“Wow they’re both so pretty.” “She looks a little fat still but I know she’s really strong.” “I really hope both women are still pretty after this.”
“He’s an animal!” “He’s got great movement.” “These guys are tearing each other apart.”

As I sat on a couch with my friends watching Miesha Tate and Holly Holm knock each other senseless, then once more while Nate Diaz bled all over the octagon and Conor McGregor got choked out, I observed some interesting things.

I listened to how my fellow female athletes spoke about these incredible professional female fighters. We noticed their skill, their movement, their technique; we talked about each woman’s fighting background and what each brought to the table. We looked at them like athletes.

But we also openly criticized their bodies. We talked about just how pretty they were and if, Lord forbid, something were happen to their faces. We looked at them like objects, like things that we could comment on, critique, and compare based on society’s standard of beauty.

Granted, we noticed the male fighters’ physiques as well. But the way we talked about it was different. It wasn’t, “He’s so handsome!” It was, “He’s a BEAST.” We spoke about the men in hushed tones compared to the way we loudly debated the degree to which these women were worthy of attractiveness.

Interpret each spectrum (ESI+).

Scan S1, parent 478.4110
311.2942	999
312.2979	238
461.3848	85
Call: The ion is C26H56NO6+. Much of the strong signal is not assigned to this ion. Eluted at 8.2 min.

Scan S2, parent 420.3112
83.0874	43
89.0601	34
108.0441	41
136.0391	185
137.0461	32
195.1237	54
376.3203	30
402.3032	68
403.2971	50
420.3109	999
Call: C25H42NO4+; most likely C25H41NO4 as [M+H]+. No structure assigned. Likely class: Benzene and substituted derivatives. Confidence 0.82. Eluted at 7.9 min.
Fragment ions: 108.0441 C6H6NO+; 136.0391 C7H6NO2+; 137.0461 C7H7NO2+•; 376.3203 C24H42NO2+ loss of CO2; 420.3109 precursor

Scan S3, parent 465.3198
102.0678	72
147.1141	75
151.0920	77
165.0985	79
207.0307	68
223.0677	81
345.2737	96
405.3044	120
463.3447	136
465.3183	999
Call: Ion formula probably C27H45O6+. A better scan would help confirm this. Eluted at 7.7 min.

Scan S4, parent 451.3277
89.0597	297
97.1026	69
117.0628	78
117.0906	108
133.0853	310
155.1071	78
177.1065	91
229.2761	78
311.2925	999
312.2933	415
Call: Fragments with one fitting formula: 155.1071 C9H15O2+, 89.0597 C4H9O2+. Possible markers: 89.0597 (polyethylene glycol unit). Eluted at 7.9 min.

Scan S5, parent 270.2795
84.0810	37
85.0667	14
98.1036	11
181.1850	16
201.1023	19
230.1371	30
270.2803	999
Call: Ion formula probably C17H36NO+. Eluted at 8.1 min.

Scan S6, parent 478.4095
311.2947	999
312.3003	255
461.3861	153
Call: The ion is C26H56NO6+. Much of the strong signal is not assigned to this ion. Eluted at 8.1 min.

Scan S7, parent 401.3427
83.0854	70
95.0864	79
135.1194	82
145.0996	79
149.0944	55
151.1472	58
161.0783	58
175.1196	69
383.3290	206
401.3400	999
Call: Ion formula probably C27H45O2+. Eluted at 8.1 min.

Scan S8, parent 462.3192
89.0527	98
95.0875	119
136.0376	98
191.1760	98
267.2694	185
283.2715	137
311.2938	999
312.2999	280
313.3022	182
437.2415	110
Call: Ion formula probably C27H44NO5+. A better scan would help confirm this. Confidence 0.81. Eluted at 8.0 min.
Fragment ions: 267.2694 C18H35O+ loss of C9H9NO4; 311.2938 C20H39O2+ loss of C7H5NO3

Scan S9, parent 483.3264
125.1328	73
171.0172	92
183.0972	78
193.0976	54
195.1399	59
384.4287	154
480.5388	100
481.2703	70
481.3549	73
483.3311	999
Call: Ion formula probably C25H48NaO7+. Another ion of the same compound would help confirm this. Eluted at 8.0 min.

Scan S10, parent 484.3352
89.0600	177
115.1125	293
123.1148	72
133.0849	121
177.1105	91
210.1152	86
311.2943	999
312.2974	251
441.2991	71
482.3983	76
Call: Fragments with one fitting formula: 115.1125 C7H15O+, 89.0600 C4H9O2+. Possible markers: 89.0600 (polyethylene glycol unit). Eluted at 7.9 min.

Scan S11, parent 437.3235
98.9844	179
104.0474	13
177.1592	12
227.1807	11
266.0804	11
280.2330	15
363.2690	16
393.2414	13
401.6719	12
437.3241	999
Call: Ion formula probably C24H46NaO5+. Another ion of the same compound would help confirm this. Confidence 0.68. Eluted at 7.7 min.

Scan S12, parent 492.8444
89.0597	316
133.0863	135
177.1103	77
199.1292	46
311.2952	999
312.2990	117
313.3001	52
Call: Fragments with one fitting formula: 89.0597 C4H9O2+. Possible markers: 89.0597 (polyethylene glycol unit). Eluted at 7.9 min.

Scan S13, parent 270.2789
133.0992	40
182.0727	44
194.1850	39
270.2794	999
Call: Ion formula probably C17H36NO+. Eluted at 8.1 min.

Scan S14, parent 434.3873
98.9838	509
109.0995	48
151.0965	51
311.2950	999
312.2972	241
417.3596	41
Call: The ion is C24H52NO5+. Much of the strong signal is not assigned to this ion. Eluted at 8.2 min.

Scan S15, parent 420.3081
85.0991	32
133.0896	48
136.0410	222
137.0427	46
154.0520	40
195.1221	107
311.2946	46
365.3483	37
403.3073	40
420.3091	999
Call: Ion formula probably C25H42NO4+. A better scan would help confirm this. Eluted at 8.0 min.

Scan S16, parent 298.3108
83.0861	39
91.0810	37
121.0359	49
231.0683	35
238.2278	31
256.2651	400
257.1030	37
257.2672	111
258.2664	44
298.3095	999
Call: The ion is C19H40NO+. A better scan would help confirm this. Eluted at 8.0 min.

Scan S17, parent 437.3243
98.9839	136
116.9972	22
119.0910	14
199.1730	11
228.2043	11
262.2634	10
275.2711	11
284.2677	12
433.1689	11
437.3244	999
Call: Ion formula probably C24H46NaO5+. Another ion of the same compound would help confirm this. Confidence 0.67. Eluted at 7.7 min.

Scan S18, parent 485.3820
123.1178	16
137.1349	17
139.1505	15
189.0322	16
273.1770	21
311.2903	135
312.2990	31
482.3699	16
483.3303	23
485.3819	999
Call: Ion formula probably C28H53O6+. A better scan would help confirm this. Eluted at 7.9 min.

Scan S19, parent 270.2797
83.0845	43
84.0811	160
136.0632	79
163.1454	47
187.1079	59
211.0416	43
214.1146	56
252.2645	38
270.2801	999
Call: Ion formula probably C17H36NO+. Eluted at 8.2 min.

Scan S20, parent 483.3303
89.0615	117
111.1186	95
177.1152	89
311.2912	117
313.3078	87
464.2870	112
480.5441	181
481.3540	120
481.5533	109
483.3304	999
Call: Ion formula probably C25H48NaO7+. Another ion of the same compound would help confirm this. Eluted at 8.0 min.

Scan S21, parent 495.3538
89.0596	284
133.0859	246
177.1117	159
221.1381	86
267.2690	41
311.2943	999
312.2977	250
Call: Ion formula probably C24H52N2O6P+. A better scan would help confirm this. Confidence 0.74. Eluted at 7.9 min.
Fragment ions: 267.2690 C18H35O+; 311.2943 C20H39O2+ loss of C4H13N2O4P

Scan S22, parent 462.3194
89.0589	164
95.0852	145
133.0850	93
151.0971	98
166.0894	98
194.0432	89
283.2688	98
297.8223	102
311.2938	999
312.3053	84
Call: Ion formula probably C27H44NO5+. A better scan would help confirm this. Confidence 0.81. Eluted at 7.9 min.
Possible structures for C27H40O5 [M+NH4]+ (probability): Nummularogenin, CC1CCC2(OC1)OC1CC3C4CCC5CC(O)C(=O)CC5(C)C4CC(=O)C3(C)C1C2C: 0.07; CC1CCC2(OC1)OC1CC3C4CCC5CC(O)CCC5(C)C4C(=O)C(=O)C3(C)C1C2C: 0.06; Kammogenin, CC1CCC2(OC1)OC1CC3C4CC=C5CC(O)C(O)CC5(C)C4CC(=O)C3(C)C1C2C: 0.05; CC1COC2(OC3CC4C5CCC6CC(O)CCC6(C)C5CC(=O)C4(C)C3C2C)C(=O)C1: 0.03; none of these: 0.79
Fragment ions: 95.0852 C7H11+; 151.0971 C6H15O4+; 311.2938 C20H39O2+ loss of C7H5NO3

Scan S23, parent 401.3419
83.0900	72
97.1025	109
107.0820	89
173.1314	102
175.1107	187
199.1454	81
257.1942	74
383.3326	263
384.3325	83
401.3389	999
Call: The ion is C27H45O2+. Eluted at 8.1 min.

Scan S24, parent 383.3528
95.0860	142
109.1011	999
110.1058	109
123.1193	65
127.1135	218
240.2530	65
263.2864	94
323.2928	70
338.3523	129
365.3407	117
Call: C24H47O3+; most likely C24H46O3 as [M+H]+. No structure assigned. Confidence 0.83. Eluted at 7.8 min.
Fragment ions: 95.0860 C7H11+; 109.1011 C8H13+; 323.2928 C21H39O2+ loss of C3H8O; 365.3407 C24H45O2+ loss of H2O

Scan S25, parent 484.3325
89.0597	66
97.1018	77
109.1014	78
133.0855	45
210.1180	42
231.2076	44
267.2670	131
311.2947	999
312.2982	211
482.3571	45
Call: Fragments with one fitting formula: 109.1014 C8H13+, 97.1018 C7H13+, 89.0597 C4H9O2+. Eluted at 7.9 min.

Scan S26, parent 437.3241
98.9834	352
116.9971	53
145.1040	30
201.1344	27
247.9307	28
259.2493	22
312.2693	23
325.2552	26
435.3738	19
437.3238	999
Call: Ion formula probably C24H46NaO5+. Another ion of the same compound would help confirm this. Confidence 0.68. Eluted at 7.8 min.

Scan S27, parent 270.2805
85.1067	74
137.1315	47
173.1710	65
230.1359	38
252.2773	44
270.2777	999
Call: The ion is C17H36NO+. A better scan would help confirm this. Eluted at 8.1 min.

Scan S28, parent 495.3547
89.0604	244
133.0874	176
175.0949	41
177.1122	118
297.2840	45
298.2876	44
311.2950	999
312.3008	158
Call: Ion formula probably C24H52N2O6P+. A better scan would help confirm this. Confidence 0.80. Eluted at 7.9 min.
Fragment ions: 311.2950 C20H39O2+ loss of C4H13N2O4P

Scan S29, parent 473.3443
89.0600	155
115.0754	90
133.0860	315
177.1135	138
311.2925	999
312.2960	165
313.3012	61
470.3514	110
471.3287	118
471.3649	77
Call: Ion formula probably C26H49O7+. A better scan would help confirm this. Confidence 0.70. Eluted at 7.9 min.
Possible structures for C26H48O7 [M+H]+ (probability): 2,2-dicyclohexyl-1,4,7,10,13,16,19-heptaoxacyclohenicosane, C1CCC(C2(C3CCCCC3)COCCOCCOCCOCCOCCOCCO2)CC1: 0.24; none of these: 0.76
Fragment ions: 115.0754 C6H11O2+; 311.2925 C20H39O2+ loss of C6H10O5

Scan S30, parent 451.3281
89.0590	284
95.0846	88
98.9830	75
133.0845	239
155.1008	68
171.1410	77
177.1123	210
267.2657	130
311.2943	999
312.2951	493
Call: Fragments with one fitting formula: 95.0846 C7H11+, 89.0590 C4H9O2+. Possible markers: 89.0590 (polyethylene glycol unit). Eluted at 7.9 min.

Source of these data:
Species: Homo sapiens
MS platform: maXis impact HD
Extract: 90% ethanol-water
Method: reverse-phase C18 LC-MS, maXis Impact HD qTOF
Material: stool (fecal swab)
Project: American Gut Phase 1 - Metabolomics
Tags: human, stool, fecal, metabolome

I don’t say this to chastise my friends or to shame anyone for talking this way. I was a part of it. Which is why I felt so compelled to write about it. I think we need to examine the way we do things in order to do them better; I truly believe these kinds of comments diminish both the athletic talent and the professionalism of female fighting.

Both fights were phenomenal. All four athletes fought hard and deserve to be recognized as leaders and lethal weapons in the world of mixed martial arts.

But no one looked at Nate Diaz and said, “He’s not exactly easy on the eyes.” Why is that? Why do we feel so painfully comfortable commenting on the appearance of women at all times? These are professional FIGHTERS. They train to hit and get hit in the face. They bleed, sweat, kick, punch and claw their way to victory. So why on earth are we concerned for their beauty?

These are gladiators. Their beauty is far more than skin deep and their external beauty should be our last concern.

I realize this isn’t unique to the sport of fighting. This is an overarching issue that’s plaguing the way we communicate to, with, and about women in every area, not just athletics.

But this is a blog about fighting, and as a female fighter, part of the reason I do this is for equality. My hope is for us to be able to look at male and female athletes the same. I want fighting to be a sport that looks at a female athlete for her skill, her character, her heart, her dedication and her hard work. Not her “pretty face.”

I think this sport is an incredible platform for equality; women are showing that they are just as tough, dedicated, and skilled as men in a high-contact sport.

The most beautiful thing I saw during that fight was the way Miesha Tate took that victory, how she honored and respected Holly for being a fierce competitor. You could feel her joy, seeing the years of hard work and dedication playing in her mind as that belt was wrapped around her waist. She demonstrated how patience, commitment, and unyielding confidence in your own abilities can lead to greatness. It was something that both men and women can identify with, respect, and be inspired by.

And that’s the kind of beauty worth talking about.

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